You find this state of mindfulness in the Buddhist tradition. The Buddha insisted that he did not present himself as a god or a messenger of a god and that awakening was not the result of a supernatural process or a supernatural being, but rather the result of paying attention to the nature of the human mind, and this could be discovered by anyone. The Buddha thus explains that mindfulness means directly seeing the ultimate reality in all things. To be acutely aware of one’s own thoughts in order to liberate oneself and achieve spiritual awakening.
In short, mindfulness is a state of being that opens up a complete and clear vision of everything that stimulates one’s interactions with one’s environment. This state can only be achieved once one has learned to use all one’s senses in a harmonious and balanced way. This is very far from modern Western culture, where Man can no longer read what stimulates life around him, as he has gradually separated himself from the symbiotic relationship that he could have with nature and the living environment. After having developed technologies of an impressive scientific finesse, modern Western man must now know how to achieve a state of mindfulness to reconcile himself with nature.
How did you investigate surfing as a practice?
I was curious about how surfing brings about a state of mind that is close to mindfulness and which could inspire a form of creativity conducive to creating innovations for sustainable development and ecological transition. I tried to answer this question by directly interviewing surfers. It appeared that reading the water and the movements of the waves, as well as the anticipation of the breaking of a wave, which is essential in order to position oneself to successfully take off and be able to surf the wave, suggests that the eye of the surfer is perpetually in motion. The surfer’s eye analyses the wave continuously – which in itself is a complex natural, mathematical, fractal model – and this induces a quasi instantaneous ability to interpret the probability of the wave breaking, and also induces very fast decision making.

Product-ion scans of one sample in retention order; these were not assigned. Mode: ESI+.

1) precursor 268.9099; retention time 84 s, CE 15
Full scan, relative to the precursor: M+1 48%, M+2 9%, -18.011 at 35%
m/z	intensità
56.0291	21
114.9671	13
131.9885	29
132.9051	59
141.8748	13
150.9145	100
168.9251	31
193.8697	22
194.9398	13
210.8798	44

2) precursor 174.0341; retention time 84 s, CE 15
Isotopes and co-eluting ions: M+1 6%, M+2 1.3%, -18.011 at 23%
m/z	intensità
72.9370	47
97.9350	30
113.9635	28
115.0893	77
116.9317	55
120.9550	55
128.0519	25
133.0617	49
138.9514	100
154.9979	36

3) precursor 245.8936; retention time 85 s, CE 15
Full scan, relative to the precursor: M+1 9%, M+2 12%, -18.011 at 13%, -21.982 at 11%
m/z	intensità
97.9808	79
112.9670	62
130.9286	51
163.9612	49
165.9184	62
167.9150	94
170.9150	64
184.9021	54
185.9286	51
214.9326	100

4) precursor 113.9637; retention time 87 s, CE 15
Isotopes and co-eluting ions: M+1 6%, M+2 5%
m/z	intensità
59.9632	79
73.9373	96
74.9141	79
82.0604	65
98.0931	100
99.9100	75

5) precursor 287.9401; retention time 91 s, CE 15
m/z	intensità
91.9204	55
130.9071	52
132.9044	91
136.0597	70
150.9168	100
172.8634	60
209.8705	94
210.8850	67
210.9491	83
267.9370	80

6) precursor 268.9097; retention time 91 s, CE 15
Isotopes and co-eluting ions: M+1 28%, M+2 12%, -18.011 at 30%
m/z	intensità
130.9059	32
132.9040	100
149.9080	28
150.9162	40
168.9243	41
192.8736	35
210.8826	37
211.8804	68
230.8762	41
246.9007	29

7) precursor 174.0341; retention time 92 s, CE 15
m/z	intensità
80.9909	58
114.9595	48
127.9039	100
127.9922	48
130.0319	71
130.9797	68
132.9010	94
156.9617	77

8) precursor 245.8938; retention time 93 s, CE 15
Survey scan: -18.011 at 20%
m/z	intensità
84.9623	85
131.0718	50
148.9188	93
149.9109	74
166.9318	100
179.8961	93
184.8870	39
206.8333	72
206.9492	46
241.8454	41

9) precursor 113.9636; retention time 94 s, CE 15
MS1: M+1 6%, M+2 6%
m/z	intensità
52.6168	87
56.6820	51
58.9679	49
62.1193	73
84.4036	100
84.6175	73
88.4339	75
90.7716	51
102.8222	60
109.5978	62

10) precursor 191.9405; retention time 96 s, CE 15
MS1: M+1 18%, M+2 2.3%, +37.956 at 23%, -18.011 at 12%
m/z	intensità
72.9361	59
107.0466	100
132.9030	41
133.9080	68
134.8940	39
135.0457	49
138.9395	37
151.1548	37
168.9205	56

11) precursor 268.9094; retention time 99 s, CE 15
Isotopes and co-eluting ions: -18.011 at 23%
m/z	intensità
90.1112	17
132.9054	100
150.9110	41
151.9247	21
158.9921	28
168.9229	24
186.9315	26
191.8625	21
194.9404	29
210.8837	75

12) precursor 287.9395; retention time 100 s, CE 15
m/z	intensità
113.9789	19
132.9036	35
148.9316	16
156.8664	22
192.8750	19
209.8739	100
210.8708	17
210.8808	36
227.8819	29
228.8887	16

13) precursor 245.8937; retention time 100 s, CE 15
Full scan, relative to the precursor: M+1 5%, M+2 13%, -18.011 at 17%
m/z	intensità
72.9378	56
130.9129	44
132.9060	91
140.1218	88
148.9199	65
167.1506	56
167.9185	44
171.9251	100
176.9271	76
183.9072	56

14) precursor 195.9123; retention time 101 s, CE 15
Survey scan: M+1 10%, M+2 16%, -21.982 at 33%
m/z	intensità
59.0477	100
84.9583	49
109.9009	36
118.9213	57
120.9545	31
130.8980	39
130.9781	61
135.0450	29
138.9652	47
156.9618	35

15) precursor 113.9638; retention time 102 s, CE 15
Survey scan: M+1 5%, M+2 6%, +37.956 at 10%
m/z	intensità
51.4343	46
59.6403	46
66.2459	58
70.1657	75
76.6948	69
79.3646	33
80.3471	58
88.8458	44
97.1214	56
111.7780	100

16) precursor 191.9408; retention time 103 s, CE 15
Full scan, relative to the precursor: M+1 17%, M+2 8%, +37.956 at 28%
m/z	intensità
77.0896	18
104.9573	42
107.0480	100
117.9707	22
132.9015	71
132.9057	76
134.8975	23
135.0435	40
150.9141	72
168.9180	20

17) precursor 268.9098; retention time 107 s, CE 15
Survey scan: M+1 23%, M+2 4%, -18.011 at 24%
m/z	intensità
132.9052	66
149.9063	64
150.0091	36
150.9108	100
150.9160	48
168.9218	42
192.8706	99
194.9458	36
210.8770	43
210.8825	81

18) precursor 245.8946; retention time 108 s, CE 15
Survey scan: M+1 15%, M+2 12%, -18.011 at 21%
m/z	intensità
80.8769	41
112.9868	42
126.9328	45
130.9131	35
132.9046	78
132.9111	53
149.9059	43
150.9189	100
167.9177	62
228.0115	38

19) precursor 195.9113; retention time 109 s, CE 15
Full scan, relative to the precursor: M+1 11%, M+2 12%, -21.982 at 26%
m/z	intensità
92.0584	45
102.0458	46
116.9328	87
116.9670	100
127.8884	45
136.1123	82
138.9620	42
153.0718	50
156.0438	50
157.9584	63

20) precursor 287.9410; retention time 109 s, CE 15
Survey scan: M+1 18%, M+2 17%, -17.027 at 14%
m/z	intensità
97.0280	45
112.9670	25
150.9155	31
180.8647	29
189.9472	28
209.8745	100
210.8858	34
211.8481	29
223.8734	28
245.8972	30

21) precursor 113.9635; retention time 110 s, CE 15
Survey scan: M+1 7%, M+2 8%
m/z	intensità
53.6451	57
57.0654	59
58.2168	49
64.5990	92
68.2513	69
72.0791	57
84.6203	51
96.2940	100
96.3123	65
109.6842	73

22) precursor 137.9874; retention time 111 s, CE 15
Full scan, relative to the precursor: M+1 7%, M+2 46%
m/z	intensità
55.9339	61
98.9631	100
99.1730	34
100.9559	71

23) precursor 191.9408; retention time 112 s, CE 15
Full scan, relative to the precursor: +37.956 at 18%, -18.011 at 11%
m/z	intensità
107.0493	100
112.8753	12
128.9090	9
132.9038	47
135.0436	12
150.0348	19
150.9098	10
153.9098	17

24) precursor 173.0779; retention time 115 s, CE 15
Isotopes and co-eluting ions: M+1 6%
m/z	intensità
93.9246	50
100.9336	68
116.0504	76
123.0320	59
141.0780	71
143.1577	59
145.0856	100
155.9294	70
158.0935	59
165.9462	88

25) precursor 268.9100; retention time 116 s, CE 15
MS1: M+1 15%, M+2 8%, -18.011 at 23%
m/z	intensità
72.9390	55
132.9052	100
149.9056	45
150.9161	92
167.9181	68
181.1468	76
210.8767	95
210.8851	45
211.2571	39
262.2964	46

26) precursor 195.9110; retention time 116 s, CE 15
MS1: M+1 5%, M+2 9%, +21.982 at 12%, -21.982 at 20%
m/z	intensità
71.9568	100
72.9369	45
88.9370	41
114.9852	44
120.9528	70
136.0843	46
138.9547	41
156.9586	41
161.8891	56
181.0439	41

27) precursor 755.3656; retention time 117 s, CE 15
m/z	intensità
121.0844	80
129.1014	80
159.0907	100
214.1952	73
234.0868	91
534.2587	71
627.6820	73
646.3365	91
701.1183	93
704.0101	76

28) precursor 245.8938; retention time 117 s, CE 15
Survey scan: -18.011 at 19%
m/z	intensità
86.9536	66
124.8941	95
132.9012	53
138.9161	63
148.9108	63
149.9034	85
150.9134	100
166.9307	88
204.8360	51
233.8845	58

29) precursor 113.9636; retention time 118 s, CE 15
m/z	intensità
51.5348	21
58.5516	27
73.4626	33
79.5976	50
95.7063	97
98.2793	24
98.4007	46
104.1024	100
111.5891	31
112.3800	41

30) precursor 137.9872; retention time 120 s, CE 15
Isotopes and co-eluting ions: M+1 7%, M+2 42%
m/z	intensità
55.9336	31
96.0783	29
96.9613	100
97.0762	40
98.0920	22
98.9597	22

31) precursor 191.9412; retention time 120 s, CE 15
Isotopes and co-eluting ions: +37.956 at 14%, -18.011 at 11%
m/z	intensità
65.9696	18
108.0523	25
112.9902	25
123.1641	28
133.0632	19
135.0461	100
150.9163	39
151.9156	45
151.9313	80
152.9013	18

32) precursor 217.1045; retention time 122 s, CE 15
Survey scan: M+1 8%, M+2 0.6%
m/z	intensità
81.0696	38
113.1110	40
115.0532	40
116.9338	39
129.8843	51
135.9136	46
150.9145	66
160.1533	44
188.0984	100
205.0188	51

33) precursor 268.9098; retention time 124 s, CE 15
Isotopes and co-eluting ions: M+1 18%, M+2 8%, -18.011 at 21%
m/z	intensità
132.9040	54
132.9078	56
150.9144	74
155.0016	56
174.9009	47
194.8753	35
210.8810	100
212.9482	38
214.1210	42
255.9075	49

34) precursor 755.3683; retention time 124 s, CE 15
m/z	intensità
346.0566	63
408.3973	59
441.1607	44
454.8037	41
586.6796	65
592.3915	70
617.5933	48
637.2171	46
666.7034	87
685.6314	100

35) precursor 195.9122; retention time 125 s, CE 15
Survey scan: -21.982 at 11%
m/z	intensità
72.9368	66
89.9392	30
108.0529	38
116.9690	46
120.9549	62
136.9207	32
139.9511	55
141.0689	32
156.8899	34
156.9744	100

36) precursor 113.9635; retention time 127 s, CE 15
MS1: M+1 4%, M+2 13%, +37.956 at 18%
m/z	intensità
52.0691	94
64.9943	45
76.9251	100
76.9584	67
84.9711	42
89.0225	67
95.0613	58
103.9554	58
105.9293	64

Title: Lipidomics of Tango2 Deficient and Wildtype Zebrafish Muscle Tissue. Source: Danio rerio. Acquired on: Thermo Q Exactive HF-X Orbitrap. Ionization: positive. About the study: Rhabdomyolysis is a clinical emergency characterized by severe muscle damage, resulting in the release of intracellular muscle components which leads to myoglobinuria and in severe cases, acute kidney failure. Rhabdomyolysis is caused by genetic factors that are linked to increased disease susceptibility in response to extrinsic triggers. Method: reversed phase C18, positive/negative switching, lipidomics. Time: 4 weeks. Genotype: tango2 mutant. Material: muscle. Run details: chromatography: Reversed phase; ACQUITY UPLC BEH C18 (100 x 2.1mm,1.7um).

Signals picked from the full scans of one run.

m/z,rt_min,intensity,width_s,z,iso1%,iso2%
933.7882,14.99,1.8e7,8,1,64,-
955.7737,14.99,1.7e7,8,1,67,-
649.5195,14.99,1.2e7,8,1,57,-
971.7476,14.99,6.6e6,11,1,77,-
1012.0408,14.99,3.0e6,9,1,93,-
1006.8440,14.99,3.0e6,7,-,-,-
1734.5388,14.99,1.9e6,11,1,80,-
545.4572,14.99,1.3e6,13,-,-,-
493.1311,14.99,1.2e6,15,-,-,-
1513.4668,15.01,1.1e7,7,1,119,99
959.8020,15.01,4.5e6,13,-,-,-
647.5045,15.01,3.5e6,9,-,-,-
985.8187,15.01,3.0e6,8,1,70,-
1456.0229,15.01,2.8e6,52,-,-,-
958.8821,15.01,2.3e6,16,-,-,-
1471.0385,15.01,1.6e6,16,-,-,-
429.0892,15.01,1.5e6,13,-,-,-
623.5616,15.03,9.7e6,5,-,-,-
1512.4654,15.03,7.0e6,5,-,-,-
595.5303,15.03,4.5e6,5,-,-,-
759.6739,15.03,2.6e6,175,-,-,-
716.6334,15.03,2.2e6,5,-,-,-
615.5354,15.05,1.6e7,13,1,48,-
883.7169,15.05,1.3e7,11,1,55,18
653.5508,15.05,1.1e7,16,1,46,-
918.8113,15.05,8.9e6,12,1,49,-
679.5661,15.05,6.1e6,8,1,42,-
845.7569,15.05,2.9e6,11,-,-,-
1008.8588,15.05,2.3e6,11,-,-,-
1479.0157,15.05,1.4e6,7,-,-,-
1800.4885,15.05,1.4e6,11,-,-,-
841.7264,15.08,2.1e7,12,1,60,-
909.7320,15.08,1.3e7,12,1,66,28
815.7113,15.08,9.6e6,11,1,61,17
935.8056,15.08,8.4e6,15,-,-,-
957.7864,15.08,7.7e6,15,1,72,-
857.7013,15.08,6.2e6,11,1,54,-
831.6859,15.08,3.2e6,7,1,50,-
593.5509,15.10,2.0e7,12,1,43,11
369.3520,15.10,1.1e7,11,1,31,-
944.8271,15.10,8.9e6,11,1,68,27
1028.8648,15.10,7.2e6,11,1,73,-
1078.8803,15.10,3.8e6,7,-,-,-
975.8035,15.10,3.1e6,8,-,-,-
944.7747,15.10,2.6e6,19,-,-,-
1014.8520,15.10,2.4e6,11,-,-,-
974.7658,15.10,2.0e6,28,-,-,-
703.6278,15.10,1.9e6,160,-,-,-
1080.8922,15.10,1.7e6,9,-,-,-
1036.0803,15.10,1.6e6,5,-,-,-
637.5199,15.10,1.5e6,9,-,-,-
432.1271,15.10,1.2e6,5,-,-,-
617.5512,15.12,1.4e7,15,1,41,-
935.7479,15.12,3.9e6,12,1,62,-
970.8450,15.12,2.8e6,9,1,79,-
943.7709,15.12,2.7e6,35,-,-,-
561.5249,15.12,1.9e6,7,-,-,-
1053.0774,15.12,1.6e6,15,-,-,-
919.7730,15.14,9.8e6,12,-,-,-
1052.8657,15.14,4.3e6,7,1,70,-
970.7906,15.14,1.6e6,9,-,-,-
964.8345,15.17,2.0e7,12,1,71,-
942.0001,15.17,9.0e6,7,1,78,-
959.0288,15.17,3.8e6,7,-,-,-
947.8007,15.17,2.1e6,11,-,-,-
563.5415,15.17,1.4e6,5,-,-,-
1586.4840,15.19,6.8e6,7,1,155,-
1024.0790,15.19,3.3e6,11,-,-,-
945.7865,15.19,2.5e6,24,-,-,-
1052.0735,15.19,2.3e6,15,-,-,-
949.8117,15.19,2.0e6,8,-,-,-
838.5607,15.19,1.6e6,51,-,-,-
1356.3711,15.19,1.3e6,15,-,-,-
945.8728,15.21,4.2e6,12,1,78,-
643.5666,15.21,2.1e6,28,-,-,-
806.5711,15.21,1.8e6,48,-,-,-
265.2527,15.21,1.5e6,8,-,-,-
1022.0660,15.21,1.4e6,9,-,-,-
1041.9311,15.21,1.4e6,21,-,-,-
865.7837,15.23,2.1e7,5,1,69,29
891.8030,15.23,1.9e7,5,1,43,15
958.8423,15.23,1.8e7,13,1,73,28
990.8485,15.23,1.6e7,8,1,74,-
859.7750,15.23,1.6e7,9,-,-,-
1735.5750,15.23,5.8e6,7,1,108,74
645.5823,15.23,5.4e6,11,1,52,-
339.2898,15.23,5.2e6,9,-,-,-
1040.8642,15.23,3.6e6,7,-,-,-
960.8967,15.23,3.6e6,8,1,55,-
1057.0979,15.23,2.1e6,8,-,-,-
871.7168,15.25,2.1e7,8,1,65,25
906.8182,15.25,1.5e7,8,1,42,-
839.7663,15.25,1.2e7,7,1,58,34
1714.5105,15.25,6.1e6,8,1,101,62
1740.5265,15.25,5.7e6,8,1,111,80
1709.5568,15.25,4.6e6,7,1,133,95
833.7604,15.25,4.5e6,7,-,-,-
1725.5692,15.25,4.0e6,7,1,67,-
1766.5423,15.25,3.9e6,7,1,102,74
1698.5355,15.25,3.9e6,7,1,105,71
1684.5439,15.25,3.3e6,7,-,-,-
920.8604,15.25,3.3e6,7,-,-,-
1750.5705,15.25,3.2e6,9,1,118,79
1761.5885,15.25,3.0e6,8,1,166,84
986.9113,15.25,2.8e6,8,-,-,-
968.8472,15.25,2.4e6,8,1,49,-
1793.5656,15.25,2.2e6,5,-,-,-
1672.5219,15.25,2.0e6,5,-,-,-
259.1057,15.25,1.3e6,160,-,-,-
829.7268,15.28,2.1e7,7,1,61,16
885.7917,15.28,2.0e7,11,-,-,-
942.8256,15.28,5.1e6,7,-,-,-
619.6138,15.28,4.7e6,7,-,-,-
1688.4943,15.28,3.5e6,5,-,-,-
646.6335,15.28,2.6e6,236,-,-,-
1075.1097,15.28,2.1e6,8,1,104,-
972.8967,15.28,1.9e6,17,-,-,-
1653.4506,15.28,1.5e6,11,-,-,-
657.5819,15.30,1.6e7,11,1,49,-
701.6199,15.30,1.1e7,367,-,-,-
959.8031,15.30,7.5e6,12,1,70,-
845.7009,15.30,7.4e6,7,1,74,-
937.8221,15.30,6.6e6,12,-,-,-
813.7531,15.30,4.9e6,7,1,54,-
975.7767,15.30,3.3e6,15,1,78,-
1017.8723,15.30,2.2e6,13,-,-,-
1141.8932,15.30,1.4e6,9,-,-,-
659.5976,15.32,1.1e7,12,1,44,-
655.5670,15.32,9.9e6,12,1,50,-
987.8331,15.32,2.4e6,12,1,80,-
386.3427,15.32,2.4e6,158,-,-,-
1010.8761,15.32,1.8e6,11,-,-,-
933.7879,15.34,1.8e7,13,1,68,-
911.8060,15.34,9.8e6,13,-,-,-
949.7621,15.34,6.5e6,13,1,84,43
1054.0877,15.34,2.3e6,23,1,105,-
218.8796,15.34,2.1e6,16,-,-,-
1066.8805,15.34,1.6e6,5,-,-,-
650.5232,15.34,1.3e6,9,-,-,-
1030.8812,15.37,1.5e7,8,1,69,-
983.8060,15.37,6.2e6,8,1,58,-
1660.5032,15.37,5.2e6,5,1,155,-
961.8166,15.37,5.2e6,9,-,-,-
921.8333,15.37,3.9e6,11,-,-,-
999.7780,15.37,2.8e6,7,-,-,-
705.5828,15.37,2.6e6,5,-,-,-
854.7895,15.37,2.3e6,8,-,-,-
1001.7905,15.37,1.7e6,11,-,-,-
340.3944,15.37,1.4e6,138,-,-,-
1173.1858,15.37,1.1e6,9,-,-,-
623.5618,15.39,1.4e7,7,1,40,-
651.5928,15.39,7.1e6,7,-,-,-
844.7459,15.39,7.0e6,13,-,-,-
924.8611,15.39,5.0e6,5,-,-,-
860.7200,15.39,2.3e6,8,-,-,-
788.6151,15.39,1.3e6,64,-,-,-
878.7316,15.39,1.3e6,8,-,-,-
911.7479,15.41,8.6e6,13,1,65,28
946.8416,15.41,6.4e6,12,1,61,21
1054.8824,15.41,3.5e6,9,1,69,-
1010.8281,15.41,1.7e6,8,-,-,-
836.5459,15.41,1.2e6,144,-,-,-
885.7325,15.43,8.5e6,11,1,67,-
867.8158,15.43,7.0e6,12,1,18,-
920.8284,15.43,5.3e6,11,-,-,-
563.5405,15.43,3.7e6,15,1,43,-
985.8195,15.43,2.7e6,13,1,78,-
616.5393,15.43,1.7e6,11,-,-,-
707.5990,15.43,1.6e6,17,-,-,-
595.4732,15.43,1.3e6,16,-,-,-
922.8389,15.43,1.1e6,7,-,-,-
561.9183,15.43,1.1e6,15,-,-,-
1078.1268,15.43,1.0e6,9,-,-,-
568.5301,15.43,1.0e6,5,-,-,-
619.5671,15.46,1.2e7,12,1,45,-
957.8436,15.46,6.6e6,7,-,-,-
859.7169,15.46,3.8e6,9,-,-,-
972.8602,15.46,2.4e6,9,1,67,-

A surfer who has surfed for a long time and under various conditions has a non-conscious or even reflexive capacity for probabilistic analysis. In addition, immersing oneself in the water on a regular basis seems to have a positive impact on one’s physical well-being. It also allows you to connect with the elements. This feeling of unity with nature during surfing could also be the starting point for the development of a consciousness about ecology, which is very important. Only the water world can hinder the experience and the need to be alone to feel it.
Physical fitness also contributes to an improved surf experience and achieving mindfulness. Surfing seems to increase eco-sensitivity, because of its links with the natural elements, as well as creativity. In fact, studies have shown that mindfulness reduces cognitive rigidity. Mindfulness induces a state that allows for divergent thinking without censoring – in other words it induces an improvisational way of thinking, allowing new ideas to emerge. But further studies will have to be carried out to deepen this research and the answers that have emerged.